Penetration Testing Methodology

Our Penetration Testing Methodology

Our penetration testing methodology is a unique hybridised approach using OWASP and PTES as base. It is important to remember that our testing methodology is a framework for our testing test to ensure the highest quality of test output. For every test, we will adjust the methodology necessary to fit within your timescales, scope and key requirements. For all tests, other than black box testing the first step, Reconnaissance and Enumeration, can be ignored.

Our CREST Approved Penetration Testing Methodology

Our Penetration Testing Methodology follows the following structure:

Pre-Engagement Analysis: This stage of the penetration testing methodology is all about gathering information about the design, architecture and interfaces. This includes a review of technical documentation available and platform demonstration;

Intelligence Gathering: This stage of the penetration testing methodology is all about the initial analysis of the system architecture, data flow, infrastructure and concept. Review of documentation that can be found from open-source pathways. Where appropriate, a deep dive mining of information from the Dark Web. Where Open-Source Intelligence Gathering is included within the scope of the testing, that phase is passed to our highly skilled intelligence analysts to perform in-depth analysis. An example of the minimum level of data reviewed is shown below.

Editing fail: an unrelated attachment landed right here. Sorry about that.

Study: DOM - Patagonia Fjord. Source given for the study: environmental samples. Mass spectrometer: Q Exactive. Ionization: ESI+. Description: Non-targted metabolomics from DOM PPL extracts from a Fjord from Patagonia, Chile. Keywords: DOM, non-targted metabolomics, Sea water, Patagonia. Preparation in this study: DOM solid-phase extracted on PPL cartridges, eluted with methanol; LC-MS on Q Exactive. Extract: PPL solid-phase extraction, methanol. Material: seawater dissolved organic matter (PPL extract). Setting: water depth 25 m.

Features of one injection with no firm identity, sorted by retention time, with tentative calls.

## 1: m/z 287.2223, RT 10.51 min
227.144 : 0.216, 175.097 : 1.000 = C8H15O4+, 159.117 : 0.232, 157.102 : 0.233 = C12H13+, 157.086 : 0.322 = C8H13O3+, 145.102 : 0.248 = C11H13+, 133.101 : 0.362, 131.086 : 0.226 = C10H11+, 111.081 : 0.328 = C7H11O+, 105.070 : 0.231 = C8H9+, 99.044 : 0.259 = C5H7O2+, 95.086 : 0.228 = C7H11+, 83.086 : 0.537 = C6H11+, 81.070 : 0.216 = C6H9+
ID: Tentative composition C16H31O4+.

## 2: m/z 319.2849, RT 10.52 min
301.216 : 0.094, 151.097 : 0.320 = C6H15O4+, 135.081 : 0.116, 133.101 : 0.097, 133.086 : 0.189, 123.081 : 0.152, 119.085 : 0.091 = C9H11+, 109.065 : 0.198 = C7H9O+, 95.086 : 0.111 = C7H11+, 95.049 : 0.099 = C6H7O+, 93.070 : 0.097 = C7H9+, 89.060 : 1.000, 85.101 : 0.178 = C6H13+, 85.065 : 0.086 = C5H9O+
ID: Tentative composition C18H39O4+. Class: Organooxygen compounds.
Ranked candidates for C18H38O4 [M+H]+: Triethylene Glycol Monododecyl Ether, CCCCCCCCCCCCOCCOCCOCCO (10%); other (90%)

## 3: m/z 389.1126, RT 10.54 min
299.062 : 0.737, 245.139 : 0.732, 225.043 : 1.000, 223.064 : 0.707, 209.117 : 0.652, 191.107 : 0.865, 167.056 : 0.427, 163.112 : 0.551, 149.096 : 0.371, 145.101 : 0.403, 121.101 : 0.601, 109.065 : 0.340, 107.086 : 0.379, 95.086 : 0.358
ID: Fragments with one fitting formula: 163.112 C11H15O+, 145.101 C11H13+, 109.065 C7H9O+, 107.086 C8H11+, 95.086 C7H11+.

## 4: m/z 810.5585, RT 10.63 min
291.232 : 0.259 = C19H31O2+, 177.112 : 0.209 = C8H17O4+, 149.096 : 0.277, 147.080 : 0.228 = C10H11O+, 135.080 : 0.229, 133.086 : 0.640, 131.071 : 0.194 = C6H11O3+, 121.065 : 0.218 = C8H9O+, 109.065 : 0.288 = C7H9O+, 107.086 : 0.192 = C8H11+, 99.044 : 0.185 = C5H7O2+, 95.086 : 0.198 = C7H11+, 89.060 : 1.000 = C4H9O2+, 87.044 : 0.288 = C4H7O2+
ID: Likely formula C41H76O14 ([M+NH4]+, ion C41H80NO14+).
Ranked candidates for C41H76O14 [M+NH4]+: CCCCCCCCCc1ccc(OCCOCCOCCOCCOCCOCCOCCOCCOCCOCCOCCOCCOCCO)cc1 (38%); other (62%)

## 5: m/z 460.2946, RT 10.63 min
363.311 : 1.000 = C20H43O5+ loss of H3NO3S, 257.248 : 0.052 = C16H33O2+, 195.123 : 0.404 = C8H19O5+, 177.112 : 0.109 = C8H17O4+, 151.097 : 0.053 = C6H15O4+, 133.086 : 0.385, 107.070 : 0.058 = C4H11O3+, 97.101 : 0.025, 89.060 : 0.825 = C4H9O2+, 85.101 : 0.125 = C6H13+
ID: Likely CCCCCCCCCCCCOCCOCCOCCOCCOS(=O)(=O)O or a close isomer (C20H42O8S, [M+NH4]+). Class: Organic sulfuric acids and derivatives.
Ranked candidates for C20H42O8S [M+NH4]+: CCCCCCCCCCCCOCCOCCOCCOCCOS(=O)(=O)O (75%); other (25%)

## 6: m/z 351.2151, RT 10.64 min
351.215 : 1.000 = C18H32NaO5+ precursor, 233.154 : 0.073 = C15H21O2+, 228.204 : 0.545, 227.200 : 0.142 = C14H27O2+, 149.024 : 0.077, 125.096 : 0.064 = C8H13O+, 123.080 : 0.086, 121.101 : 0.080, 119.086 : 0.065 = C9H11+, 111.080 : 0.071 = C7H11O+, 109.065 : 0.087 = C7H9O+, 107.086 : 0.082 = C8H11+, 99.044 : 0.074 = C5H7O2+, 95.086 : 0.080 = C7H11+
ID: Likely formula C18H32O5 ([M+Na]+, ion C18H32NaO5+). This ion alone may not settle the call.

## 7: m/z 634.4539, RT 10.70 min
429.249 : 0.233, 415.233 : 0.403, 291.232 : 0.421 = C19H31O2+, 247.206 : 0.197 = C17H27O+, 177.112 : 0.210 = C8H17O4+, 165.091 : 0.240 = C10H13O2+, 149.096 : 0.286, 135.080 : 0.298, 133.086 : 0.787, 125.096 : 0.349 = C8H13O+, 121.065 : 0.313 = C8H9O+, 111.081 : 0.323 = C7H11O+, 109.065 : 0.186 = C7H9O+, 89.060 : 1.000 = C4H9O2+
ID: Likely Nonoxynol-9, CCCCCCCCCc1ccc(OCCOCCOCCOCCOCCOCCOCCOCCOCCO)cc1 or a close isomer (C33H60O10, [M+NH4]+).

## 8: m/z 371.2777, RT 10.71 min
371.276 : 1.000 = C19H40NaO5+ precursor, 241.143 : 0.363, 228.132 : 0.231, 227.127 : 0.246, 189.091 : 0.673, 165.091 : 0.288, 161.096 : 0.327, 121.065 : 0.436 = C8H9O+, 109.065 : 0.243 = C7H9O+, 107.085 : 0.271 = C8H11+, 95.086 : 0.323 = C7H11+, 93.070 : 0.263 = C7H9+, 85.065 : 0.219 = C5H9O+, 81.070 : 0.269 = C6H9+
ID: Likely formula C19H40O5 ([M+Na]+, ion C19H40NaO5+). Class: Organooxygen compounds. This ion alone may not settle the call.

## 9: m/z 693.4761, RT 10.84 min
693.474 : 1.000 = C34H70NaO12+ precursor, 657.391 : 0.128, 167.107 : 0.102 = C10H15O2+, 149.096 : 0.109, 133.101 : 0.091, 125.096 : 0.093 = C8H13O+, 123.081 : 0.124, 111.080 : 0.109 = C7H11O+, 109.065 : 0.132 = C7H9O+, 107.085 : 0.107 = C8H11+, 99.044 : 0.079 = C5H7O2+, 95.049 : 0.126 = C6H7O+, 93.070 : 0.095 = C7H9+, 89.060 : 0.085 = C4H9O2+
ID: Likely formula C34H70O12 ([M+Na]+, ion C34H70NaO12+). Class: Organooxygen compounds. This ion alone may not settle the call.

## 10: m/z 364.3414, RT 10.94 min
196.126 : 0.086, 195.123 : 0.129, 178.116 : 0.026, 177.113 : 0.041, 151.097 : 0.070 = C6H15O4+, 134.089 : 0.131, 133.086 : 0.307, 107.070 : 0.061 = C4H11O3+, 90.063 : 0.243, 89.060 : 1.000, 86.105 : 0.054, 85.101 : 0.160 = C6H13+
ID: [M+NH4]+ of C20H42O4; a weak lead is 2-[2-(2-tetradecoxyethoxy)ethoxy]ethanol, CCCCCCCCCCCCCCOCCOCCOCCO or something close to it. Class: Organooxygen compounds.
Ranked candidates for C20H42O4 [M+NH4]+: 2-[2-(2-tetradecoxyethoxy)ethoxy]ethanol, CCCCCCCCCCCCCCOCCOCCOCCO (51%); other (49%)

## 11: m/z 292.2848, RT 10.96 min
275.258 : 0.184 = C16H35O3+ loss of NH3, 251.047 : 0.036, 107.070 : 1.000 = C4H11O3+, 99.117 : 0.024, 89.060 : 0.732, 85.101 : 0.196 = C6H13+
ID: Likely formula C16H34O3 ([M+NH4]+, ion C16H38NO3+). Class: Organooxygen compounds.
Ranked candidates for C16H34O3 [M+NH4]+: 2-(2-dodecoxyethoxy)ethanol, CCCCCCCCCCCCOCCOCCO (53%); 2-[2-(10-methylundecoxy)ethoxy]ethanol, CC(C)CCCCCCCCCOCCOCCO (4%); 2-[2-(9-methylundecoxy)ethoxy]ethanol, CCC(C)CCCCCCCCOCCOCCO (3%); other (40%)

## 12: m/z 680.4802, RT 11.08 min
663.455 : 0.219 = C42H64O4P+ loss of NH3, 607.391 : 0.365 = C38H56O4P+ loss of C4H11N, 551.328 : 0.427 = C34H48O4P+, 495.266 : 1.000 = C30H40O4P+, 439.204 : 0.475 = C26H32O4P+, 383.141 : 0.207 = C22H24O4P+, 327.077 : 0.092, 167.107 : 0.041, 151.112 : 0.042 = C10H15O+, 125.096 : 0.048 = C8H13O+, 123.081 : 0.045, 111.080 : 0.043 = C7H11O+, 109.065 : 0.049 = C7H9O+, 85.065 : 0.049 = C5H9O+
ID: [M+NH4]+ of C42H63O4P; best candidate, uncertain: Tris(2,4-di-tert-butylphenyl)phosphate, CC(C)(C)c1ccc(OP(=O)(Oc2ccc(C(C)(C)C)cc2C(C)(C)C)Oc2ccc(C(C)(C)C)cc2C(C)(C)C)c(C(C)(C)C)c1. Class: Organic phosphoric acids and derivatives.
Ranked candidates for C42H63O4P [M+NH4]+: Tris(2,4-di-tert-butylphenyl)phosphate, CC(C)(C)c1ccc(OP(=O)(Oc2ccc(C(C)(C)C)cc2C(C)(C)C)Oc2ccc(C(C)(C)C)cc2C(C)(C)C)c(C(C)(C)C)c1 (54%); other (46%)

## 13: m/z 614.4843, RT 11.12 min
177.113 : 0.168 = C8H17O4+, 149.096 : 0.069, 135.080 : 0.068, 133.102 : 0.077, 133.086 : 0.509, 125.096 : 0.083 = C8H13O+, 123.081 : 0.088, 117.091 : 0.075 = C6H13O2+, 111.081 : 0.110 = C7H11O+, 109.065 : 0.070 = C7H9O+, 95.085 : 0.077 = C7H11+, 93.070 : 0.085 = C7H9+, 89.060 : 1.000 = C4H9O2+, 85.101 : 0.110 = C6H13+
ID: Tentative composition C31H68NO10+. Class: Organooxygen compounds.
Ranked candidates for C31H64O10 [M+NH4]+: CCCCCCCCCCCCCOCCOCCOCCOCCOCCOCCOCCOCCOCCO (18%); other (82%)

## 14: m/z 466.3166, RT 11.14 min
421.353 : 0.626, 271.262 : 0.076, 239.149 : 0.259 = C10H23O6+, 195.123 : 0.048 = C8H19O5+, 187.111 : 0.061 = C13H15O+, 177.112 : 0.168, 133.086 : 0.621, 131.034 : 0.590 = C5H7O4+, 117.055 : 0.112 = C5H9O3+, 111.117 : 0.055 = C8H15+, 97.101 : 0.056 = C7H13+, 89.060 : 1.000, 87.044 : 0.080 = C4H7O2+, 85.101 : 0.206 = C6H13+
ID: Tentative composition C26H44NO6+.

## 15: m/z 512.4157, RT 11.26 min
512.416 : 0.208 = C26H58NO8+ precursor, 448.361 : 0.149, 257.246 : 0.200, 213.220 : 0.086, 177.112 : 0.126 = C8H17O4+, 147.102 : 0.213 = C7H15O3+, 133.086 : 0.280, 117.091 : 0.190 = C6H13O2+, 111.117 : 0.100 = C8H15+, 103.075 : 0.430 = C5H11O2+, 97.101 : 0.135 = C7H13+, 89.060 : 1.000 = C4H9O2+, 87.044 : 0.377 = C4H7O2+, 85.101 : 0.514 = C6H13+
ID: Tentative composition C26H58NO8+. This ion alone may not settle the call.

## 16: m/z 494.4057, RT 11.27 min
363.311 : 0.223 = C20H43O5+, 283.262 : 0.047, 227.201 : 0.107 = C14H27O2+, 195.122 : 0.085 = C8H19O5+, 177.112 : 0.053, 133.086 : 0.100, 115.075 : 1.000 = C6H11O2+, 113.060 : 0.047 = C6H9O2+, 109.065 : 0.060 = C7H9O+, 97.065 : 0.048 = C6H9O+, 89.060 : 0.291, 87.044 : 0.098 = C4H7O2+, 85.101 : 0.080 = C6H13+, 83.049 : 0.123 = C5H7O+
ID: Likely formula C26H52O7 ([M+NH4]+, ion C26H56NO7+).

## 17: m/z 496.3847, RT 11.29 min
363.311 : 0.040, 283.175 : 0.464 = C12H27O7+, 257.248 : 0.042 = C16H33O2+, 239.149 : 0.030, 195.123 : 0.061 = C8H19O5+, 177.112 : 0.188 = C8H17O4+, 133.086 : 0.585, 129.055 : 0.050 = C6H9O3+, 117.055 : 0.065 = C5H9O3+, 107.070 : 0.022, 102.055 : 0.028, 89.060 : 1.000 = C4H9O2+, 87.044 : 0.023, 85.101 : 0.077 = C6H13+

Reconnaissance: This stage of the penetration testing methodology is all about the process of refining the target list produced during the passive reconnaissance phase by using more intrusive methods such as port scanning, service and OS fingerprinting, and vulnerability scanning. The goal of this aspect of the assessment is to obtain visibility into the network; determine which devices are targets and enumerate possible threats to the network. We will then use a combination of automated and manual testing processes to find and assess vulnerabilities within your infrastructure or web applications.